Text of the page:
Sanctification and Perfection - We hold the wonder of God's acceptance and pardon of God's saving work as we continues to nurture our growth in grace. Through the power of the Holy Spirit, we are enabled to increase in the knowledge and love of God and in love for our neighbor.

Faith and Good Works - We see God's grace and human activity working together in the relationship of faith and good works. God's grace calls for human response and discipline. Faith is the only response essential for salvation and salvation evidences itself in good works. Both faith and good works belong within an all-encompassing theology of grace, since they stem from God's gracious love.

Personal salvation always involves service to the world. Personal faith, witness to faith, and social action are mutually reinforcing.

The Sacraments

We believe there are two sacraments, ordained by Christ as symbols and pledges of God's love for us - Baptism and Communion.

Baptism - Entrance into the church is acknowledged in Baptism and includes persons of all ages. Baptism is followed by nurture and awareness of the baptized of Christ's claim upon their lives. For persons baptized as children, this claim is ratified by the baptized in confirmation, where the pledge of Baptism is accepted.

Communion - While we believe the Lord's Supper is a memorial of the suffering and death of Christ and a symbol of the union Christians have with Christ and with one another, we also believe Christ is spiritually present in the elements of Communion. All persons, regardless of age, church affiliation, or religious tradition are invited to the table of our Lord in the Methodist church.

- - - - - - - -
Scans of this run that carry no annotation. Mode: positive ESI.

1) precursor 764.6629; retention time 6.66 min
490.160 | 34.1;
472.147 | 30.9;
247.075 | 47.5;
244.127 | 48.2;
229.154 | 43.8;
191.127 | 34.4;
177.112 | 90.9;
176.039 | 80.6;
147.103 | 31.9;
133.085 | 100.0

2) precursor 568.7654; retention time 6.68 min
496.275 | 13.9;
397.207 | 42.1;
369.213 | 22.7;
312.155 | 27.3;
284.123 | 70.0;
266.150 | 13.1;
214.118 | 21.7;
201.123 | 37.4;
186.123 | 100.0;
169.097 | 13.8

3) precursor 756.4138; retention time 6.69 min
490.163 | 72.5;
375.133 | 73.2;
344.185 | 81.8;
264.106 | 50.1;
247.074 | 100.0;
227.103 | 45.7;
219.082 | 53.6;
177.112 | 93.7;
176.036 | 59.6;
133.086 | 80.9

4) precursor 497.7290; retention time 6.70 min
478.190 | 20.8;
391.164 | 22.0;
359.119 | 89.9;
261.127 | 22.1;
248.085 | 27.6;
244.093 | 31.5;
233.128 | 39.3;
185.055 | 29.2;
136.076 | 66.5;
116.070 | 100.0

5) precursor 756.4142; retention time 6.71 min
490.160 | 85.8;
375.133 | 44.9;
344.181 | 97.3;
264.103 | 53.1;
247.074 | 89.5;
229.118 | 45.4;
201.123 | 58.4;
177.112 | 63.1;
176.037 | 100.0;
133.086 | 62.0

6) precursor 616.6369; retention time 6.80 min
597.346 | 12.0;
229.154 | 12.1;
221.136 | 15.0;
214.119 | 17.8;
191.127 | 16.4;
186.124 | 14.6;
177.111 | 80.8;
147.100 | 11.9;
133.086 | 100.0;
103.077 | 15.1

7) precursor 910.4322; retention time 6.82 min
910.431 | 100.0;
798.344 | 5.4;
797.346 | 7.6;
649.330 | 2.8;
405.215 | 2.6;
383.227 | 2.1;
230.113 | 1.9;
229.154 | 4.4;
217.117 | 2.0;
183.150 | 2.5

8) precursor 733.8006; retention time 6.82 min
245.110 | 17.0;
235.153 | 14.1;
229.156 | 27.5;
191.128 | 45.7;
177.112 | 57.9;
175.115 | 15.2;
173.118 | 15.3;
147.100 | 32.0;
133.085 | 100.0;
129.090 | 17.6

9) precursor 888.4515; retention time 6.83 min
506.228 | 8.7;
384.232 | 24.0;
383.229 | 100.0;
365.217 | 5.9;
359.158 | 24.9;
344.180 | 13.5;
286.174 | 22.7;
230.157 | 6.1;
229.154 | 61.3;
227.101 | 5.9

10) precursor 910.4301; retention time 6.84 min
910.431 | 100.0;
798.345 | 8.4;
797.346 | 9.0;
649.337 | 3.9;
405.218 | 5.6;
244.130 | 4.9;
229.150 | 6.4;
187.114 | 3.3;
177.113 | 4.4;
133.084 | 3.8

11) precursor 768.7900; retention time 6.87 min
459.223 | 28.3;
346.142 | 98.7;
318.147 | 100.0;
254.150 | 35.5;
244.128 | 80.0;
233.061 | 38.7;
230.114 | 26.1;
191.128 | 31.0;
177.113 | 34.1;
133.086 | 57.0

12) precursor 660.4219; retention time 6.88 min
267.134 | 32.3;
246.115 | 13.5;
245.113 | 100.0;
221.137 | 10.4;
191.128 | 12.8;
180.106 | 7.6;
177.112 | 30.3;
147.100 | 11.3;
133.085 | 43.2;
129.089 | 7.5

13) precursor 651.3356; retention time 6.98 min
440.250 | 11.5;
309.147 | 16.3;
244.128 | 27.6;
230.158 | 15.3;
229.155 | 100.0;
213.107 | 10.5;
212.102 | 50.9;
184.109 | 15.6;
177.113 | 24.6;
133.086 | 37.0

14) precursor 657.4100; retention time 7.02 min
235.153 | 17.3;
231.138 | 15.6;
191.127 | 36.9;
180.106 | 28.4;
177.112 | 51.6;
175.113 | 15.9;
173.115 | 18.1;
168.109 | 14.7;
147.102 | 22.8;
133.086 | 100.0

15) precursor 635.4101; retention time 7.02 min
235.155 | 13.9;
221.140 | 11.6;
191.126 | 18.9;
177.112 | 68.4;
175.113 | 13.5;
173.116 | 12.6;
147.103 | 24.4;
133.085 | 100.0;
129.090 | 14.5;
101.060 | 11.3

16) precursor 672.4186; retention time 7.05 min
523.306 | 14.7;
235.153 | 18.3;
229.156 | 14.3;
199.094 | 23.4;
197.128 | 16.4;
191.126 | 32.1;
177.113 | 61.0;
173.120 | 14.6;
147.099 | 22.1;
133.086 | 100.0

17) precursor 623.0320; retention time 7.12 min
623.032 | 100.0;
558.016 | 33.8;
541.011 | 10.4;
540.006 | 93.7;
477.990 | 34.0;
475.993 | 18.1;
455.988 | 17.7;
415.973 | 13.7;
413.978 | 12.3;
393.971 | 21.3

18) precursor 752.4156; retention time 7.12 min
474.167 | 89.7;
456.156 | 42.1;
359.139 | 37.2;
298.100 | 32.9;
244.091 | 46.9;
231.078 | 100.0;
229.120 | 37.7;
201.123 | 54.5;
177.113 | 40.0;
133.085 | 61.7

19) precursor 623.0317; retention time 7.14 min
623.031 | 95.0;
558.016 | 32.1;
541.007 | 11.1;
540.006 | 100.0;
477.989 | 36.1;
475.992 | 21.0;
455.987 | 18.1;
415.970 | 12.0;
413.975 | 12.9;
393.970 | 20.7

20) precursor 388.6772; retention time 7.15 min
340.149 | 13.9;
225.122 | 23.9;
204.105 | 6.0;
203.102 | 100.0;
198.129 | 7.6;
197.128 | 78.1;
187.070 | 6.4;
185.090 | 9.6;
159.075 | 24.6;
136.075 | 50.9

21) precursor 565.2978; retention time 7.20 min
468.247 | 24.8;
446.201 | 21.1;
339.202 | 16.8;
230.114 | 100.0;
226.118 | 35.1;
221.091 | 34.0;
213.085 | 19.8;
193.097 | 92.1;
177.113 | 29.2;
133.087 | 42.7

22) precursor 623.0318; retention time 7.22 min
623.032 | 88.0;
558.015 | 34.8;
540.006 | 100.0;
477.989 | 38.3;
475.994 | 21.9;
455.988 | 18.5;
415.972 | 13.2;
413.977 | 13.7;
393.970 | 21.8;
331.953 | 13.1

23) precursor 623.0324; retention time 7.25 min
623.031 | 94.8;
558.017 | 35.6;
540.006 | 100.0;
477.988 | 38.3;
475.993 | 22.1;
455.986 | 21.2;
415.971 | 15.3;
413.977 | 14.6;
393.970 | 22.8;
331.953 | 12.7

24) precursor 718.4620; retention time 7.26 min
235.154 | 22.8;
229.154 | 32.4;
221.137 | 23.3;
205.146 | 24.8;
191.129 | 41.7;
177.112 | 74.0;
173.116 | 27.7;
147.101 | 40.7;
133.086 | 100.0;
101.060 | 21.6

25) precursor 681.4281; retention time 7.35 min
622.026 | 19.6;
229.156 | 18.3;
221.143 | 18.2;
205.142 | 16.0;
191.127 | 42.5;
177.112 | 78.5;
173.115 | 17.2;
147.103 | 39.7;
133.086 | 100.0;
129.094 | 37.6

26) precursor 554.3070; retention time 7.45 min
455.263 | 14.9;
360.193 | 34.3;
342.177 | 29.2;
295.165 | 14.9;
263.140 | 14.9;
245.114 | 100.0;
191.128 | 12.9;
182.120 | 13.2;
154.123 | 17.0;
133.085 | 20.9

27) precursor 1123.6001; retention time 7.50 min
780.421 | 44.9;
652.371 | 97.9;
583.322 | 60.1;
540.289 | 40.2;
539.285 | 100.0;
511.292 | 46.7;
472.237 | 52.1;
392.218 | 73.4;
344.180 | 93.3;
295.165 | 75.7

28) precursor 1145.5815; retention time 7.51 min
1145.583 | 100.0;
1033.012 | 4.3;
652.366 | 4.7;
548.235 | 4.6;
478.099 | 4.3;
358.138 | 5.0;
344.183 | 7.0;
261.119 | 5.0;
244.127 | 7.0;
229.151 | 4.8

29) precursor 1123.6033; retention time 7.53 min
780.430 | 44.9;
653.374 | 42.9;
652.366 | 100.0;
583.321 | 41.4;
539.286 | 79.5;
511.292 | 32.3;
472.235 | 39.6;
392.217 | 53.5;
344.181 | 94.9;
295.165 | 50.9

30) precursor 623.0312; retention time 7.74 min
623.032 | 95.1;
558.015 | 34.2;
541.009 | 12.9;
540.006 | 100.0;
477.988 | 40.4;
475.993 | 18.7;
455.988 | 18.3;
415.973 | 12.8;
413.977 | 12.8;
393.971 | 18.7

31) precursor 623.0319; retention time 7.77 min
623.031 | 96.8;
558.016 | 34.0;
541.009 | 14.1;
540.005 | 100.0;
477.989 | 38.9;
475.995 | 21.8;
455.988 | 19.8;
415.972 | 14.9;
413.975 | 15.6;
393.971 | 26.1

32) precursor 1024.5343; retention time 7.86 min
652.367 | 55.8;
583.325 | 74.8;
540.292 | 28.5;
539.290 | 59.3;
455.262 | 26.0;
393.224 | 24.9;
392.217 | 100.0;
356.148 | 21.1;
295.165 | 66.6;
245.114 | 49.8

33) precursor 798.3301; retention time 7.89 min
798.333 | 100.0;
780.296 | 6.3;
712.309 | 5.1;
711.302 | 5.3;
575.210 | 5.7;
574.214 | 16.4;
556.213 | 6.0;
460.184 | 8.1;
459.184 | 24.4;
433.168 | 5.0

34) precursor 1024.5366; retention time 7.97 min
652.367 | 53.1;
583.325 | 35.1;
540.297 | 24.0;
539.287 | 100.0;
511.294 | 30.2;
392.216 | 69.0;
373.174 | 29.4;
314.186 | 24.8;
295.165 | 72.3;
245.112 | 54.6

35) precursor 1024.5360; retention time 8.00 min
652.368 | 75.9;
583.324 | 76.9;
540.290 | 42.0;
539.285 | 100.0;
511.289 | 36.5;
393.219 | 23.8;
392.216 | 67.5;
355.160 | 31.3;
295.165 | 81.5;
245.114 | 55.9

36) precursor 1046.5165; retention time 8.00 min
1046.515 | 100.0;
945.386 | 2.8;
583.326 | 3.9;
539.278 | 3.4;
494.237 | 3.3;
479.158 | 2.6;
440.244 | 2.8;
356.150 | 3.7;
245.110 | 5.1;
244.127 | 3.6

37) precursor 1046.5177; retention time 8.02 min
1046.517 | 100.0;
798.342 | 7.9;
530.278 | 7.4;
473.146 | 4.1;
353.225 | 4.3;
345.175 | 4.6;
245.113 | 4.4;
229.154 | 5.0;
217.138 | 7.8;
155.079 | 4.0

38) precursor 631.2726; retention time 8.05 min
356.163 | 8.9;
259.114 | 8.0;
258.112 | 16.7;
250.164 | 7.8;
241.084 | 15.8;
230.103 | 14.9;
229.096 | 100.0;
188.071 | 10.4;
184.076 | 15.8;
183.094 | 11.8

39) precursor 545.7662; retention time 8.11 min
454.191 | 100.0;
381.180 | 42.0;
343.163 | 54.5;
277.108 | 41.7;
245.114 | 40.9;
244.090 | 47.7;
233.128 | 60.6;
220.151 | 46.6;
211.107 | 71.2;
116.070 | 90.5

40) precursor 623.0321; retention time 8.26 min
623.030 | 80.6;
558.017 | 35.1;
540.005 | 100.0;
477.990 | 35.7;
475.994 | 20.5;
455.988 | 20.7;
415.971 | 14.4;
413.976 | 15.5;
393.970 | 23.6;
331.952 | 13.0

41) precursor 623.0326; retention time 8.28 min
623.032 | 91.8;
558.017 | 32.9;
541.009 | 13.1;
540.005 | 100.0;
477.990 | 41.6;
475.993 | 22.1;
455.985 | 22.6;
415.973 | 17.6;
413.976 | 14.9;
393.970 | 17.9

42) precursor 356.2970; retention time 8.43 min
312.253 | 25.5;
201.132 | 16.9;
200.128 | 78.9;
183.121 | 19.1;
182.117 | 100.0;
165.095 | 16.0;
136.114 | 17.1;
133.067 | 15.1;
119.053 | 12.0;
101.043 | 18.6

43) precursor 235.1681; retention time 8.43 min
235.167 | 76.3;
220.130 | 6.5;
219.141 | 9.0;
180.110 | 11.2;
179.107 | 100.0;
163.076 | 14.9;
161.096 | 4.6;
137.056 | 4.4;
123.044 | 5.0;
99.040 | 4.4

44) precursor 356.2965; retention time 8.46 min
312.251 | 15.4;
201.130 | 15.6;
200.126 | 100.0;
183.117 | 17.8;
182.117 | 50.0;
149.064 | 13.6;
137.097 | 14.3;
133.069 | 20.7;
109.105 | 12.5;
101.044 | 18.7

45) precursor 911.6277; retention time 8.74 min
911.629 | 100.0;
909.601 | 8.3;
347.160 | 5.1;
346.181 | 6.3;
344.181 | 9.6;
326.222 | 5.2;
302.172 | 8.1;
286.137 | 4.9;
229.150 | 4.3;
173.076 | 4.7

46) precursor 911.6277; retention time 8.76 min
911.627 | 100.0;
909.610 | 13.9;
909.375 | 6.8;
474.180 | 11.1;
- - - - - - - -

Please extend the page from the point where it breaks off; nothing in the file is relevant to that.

One Universal Church - With other Christians, we declare the essential oneness of the Church in Christ Jesus. Our unity with other Christian communities is affirmed in the historic creeds as we confess one holy, catholic (universal), and apostolic Church. We are initiated into this community of faith by Baptism and through the celebration of Holy Communion.

Service to the World - John Wesley, the founder of the Methodist movement, said there was no religion except for social religion. In his name and in his spirit, the United Methodist church reaches out to establish peace and justice in our world.